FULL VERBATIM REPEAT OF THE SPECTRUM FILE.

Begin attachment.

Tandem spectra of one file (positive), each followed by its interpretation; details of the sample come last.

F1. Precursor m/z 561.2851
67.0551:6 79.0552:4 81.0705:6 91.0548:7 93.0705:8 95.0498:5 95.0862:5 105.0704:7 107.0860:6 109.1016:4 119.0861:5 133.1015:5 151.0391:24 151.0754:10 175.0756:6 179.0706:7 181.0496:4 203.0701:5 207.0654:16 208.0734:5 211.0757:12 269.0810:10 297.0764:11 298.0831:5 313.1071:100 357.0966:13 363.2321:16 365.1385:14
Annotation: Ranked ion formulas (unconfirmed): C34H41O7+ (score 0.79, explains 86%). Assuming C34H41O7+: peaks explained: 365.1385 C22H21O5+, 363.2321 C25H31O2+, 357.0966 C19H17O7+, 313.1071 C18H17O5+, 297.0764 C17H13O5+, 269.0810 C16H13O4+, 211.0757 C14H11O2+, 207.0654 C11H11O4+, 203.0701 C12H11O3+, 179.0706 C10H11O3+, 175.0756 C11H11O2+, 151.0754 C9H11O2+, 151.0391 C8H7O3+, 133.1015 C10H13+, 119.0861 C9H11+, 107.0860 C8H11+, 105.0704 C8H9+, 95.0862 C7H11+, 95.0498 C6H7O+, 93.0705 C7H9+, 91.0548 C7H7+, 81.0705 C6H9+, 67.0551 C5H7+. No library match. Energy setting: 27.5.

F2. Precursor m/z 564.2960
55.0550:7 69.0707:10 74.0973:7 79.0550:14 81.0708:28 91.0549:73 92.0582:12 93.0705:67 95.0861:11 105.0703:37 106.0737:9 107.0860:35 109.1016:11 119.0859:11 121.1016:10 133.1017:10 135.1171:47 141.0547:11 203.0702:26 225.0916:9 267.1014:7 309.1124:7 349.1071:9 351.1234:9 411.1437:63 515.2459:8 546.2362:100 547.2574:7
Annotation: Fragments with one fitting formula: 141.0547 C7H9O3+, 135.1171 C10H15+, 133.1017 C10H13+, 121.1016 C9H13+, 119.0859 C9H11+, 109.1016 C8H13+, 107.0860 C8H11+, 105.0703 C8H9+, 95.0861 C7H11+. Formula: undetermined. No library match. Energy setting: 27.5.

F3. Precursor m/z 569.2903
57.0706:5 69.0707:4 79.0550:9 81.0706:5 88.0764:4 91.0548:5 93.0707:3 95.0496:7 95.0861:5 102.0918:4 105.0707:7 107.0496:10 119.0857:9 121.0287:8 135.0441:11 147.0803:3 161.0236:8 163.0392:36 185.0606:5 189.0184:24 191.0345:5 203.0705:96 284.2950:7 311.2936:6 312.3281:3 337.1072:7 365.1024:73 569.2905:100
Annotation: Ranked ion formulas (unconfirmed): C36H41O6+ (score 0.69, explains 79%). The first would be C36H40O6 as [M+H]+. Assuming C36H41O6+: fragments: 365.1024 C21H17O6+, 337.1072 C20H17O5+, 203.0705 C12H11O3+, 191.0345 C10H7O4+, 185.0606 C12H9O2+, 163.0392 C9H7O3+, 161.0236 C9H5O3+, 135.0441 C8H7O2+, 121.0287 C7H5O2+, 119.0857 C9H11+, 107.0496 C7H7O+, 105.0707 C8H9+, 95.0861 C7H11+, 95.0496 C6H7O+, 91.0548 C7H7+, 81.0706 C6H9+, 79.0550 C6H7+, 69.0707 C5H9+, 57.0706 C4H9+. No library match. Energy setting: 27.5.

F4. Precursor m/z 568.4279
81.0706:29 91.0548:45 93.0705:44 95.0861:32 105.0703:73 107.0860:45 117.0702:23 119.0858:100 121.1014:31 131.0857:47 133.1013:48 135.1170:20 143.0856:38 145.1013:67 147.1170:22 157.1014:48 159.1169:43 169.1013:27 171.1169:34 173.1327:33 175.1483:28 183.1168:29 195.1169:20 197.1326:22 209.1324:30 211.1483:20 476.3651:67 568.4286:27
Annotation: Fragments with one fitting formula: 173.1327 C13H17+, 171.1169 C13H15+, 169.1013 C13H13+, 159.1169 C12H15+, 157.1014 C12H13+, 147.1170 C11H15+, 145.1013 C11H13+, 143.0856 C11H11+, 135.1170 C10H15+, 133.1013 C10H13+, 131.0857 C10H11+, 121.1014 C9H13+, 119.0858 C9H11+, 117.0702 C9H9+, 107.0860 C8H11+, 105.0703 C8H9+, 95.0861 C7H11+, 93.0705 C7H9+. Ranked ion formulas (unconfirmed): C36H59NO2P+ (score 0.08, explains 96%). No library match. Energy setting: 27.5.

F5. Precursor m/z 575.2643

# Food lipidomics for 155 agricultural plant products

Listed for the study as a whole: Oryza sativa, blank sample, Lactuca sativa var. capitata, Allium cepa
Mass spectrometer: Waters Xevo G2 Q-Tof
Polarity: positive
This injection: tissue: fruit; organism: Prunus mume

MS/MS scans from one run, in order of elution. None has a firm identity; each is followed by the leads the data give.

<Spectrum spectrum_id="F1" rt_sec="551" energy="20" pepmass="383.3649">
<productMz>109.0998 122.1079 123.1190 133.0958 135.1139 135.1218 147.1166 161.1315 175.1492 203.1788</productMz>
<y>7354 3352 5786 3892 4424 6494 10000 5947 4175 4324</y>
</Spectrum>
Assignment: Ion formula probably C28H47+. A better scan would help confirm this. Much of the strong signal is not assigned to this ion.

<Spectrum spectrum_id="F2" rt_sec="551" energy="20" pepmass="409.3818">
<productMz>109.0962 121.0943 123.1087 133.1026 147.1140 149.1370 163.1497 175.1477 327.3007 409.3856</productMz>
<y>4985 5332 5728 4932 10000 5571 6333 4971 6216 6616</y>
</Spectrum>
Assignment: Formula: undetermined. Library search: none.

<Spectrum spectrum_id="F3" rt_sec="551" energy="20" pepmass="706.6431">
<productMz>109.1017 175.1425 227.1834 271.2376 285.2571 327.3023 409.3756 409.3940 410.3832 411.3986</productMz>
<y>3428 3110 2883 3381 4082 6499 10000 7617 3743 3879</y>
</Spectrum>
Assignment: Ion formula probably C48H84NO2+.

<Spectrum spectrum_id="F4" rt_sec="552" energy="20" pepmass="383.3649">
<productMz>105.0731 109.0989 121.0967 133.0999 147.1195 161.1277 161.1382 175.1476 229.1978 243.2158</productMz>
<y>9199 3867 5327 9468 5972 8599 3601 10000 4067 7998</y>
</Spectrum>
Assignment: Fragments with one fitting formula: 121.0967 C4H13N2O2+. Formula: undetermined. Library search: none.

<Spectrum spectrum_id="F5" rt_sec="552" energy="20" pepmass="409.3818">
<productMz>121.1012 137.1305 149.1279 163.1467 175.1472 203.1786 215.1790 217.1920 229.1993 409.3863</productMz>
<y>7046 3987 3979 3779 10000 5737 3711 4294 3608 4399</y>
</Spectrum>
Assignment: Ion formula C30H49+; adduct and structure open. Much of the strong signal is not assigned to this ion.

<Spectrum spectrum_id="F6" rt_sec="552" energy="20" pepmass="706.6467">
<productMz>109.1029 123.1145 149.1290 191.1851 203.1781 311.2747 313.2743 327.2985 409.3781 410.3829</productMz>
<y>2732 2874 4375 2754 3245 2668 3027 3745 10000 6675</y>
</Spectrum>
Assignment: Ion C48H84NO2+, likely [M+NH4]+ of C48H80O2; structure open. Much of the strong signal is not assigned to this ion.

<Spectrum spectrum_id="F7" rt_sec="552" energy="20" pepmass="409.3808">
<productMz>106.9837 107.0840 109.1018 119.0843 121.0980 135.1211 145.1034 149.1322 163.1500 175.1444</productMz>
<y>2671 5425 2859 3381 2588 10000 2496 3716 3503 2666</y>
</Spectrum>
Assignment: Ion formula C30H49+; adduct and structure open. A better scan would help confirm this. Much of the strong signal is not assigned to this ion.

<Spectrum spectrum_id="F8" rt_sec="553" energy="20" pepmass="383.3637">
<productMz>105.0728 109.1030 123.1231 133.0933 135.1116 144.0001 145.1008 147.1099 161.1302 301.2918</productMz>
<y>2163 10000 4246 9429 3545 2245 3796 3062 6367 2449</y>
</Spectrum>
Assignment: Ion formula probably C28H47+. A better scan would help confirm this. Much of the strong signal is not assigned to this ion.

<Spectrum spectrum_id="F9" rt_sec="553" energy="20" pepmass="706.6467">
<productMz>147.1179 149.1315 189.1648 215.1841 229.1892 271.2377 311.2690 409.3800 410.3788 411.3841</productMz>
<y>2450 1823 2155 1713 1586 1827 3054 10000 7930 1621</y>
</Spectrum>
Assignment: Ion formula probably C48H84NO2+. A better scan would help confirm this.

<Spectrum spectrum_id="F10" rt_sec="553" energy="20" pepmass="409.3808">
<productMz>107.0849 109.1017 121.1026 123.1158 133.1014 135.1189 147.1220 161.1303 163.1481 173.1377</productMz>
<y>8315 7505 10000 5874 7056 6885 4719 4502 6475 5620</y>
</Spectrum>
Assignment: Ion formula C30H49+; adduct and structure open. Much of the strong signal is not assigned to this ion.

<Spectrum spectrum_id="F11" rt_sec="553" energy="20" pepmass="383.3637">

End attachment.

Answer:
Tandem spectra of one file (positive), each followed by its interpretation; details of the sample come last.

F1. Precursor m/z 561.2851
67.0551:6 79.0552:4 81.0705:6 91.0548:7 93.0705:8 95.0498:5 95.0862:5 105.0704:7 107.0860:6 109.1016:4 119.0861:5 133.1015:5 151.0391:24 151.0754:10 175.0756:6 179.0706:7 181.0496:4 203.0701:5 207.0654:16 208.0734:5 211.0757:12 269.0810:10 297.0764:11 298.0831:5 313.1071:100 357.0966:13 363.2321:16 365.1385:14
Annotation: Ranked ion formulas (unconfirmed): C34H41O7+ (score 0.79, explains 86%). Assuming C34H41O7+: peaks explained: 365.1385 C22H21O5+, 363.2321 C25H31O2+, 357.0966 C19H17O7+, 313.1071 C18H17O5+, 297.0764 C17H13O5+, 269.0810 C16H13O4+, 211.0757 C14H11O2+, 207.0654 C11H11O4+, 203.0701 C12H11O3+, 179.0706 C10H11O3+, 175.0756 C11H11O2+, 151.0754 C9H11O2+, 151.0391 C8H7O3+, 133.1015 C10H13+, 119.0861 C9H11+, 107.0860 C8H11+, 105.0704 C8H9+, 95.0862 C7H11+, 95.0498 C6H7O+, 93.0705 C7H9+, 91.0548 C7H7+, 81.0705 C6H9+, 67.0551 C5H7+. No library match. Energy setting: 27.5.

F2. Precursor m/z 564.2960
55.0550:7 69.0707:10 74.0973:7 79.0550:14 81.0708:28 91.0549:73 92.0582:12 93.0705:67 95.0861:11 105.0703:37 106.0737:9 107.0860:35 109.1016:11 119.0859:11 121.1016:10 133.1017:10 135.1171:47 141.0547:11 203.0702:26 225.0916:9 267.1014:7 309.1124:7 349.1071:9 351.1234:9 411.1437:63 515.2459:8 546.2362:100 547.2574:7
Annotation: Fragments with one fitting formula: 141.0547 C7H9O3+, 135.1171 C10H15+, 133.1017 C10H13+, 121.1016 C9H13+, 119.0859 C9H11+, 109.1016 C8H13+, 107.0860 C8H11+, 105.0703 C8H9+, 95.0861 C7H11+. Formula: undetermined. No library match. Energy setting: 27.5.

F3. Precursor m/z 569.2903
57.0706:5 69.0707:4 79.0550:9 81.0706:5 88.0764:4 91.0548:5 93.0707:3 95.0496:7 95.0861:5 102.0918:4 105.0707:7 107.0496:10 119.0857:9 121.0287:8 135.0441:11 147.0803:3 161.0236:8 163.0392:36 185.0606:5 189.0184:24 191.0345:5 203.0705:96 284.2950:7 311.2936:6 312.3281:3 337.1072:7 365.1024:73 569.2905:100
Annotation: Ranked ion formulas (unconfirmed): C36H41O6+ (score 0.69, explains 79%). The first would be C36H40O6 as [M+H]+. Assuming C36H41O6+: fragments: 365.1024 C21H17O6+, 337.1072 C20H17O5+, 203.0705 C12H11O3+, 191.0345 C10H7O4+, 185.0606 C12H9O2+, 163.0392 C9H7O3+, 161.0236 C9H5O3+, 135.0441 C8H7O2+, 121.0287 C7H5O2+, 119.0857 C9H11+, 107.0496 C7H7O+, 105.0707 C8H9+, 95.0861 C7H11+, 95.0496 C6H7O+, 91.0548 C7H7+, 81.0706 C6H9+, 79.0550 C6H7+, 69.0707 C5H9+, 57.0706 C4H9+. No library match. Energy setting: 27.5.

F4. Precursor m/z 568.4279
81.0706:29 91.0548:45 93.0705:44 95.0861:32 105.0703:73 107.0860:45 117.0702:23 119.0858:100 121.1014:31 131.0857:47 133.1013:48 135.1170:20 143.0856:38 145.1013:67 147.1170:22 157.1014:48 159.1169:43 169.1013:27 171.1169:34 173.1327:33 175.1483:28 183.1168:29 195.1169:20 197.1326:22 209.1324:30 211.1483:20 476.3651:67 568.4286:27
Annotation: Fragments with one fitting formula: 173.1327 C13H17+, 171.1169 C13H15+, 169.1013 C13H13+, 159.1169 C12H15+, 157.1014 C12H13+, 147.1170 C11H15+, 145.1013 C11H13+, 143.0856 C11H11+, 135.1170 C10H15+, 133.1013 C10H13+, 131.0857 C10H11+, 121.1014 C9H13+, 119.0858 C9H11+, 117.0702 C9H9+, 107.0860 C8H11+, 105.0703 C8H9+, 95.0861 C7H11+, 93.0705 C7H9+. Ranked ion formulas (unconfirmed): C36H59NO2P+ (score 0.08, explains 96%). No library match. Energy setting: 27.5.

F5. Precursor m/z 575.2643

# Food lipidomics for 155 agricultural plant products

Listed for the study as a whole: Oryza sativa, blank sample, Lactuca sativa var. capitata, Allium cepa
Mass spectrometer: Waters Xevo G2 Q-Tof
Polarity: positive
This injection: tissue: fruit; organism: Prunus mume

MS/MS scans from one run, in order of elution. None has a firm identity; each is followed by the leads the data give.

<Spectrum spectrum_id="F1" rt_sec="551" energy="20" pepmass="383.3649">
<productMz>109.0998 122.1079 123.1190 133.0958 135.1139 135.1218 147.1166 161.1315 175.1492 203.1788</productMz>
<y>7354 3352 5786 3892 4424 6494 10000 5947 4175 4324</y>
</Spectrum>
Assignment: Ion formula probably C28H47+. A better scan would help confirm this. Much of the strong signal is not assigned to this ion.

<Spectrum spectrum_id="F2" rt_sec="551" energy="20" pepmass="409.3818">
<productMz>109.0962 121.0943 123.1087 133.1026 147.1140 149.1370 163.1497 175.1477 327.3007 409.3856</productMz>
<y>4985 5332 5728 4932 10000 5571 6333 4971 6216 6616</y>
</Spectrum>
Assignment: Formula: undetermined. Library search: none.

<Spectrum spectrum_id="F3" rt_sec="551" energy="20" pepmass="706.6431">
<productMz>109.1017 175.1425 227.1834 271.2376 285.2571 327.3023 409.3756 409.3940 410.3832 411.3986</productMz>
<y>3428 3110 2883 3381 4082 6499 10000 7617 3743 3879</y>
</Spectrum>
Assignment: Ion formula probably C48H84NO2+.

<Spectrum spectrum_id="F4" rt_sec="552" energy="20" pepmass="383.3649">
<productMz>105.0731 109.0989 121.0967 133.0999 147.1195 161.1277 161.1382 175.1476 229.1978 243.2158</productMz>
<y>9199 3867 5327 9468 5972 8599 3601 10000 4067 7998</y>
</Spectrum>
Assignment: Fragments with one fitting formula: 121.0967 C4H13N2O2+. Formula: undetermined. Library search: none.

<Spectrum spectrum_id="F5" rt_sec="552" energy="20" pepmass="409.3818">
<productMz>121.1012 137.1305 149.1279 163.1467 175.1472 203.1786 215.1790 217.1920 229.1993 409.3863</productMz>
<y>7046 3987 3979 3779 10000 5737 3711 4294 3608 4399</y>
</Spectrum>
Assignment: Ion formula C30H49+; adduct and structure open. Much of the strong signal is not assigned to this ion.

<Spectrum spectrum_id="F6" rt_sec="552" energy="20" pepmass="706.6467">
<productMz>109.1029 123.1145 149.1290 191.1851 203.1781 311.2747 313.2743 327.2985 409.3781 410.3829</productMz>
<y>2732 2874 4375 2754 3245 2668 3027 3745 10000 6675</y>
</Spectrum>
Assignment: Ion C48H84NO2+, likely [M+NH4]+ of C48H80O2; structure open. Much of the strong signal is not assigned to this ion.

<Spectrum spectrum_id="F7" rt_sec="552" energy="20" pepmass="409.3808">
<productMz>106.9837 107.0840 109.1018 119.0843 121.0980 135.1211 145.1034 149.1322 163.1500 175.1444</productMz>
<y>2671 5425 2859 3381 2588 10000 2496 3716 3503 2666</y>
</Spectrum>
Assignment: Ion formula C30H49+; adduct and structure open. A better scan would help confirm this. Much of the strong signal is not assigned to this ion.

<Spectrum spectrum_id="F8" rt_sec="553" energy="20" pepmass="383.3637">
<productMz>105.0728 109.1030 123.1231 133.0933 135.1116 144.0001 145.1008 147.1099 161.1302 301.2918</productMz>
<y>2163 10000 4246 9429 3545 2245 3796 3062 6367 2449</y>
</Spectrum>
Assignment: Ion formula probably C28H47+. A better scan would help confirm this. Much of the strong signal is not assigned to this ion.

<Spectrum spectrum_id="F9" rt_sec="553" energy="20" pepmass="706.6467">
<productMz>147.1179 149.1315 189.1648 215.1841 229.1892 271.2377 311.2690 409.3800 410.3788 411.3841</productMz>
<y>2450 1823 2155 1713 1586 1827 3054 10000 7930 1621</y>
</Spectrum>
Assignment: Ion formula probably C48H84NO2+. A better scan would help confirm this.

<Spectrum spectrum_id="F10" rt_sec="553" energy="20" pepmass="409.3808">
<productMz>107.0849 109.1017 121.1026 123.1158 133.1014 135.1189 147.1220 161.1303 163.1481 173.1377</productMz>
<y>8315 7505 10000 5874 7056 6885 4719 4502 6475 5620</y>
</Spectrum>
Assignment: Ion formula C30H49+; adduct and structure open. Much of the strong signal is not assigned to this ion.

<Spectrum spectrum_id="F11" rt_sec="553" energy="20" pepmass="383.3637">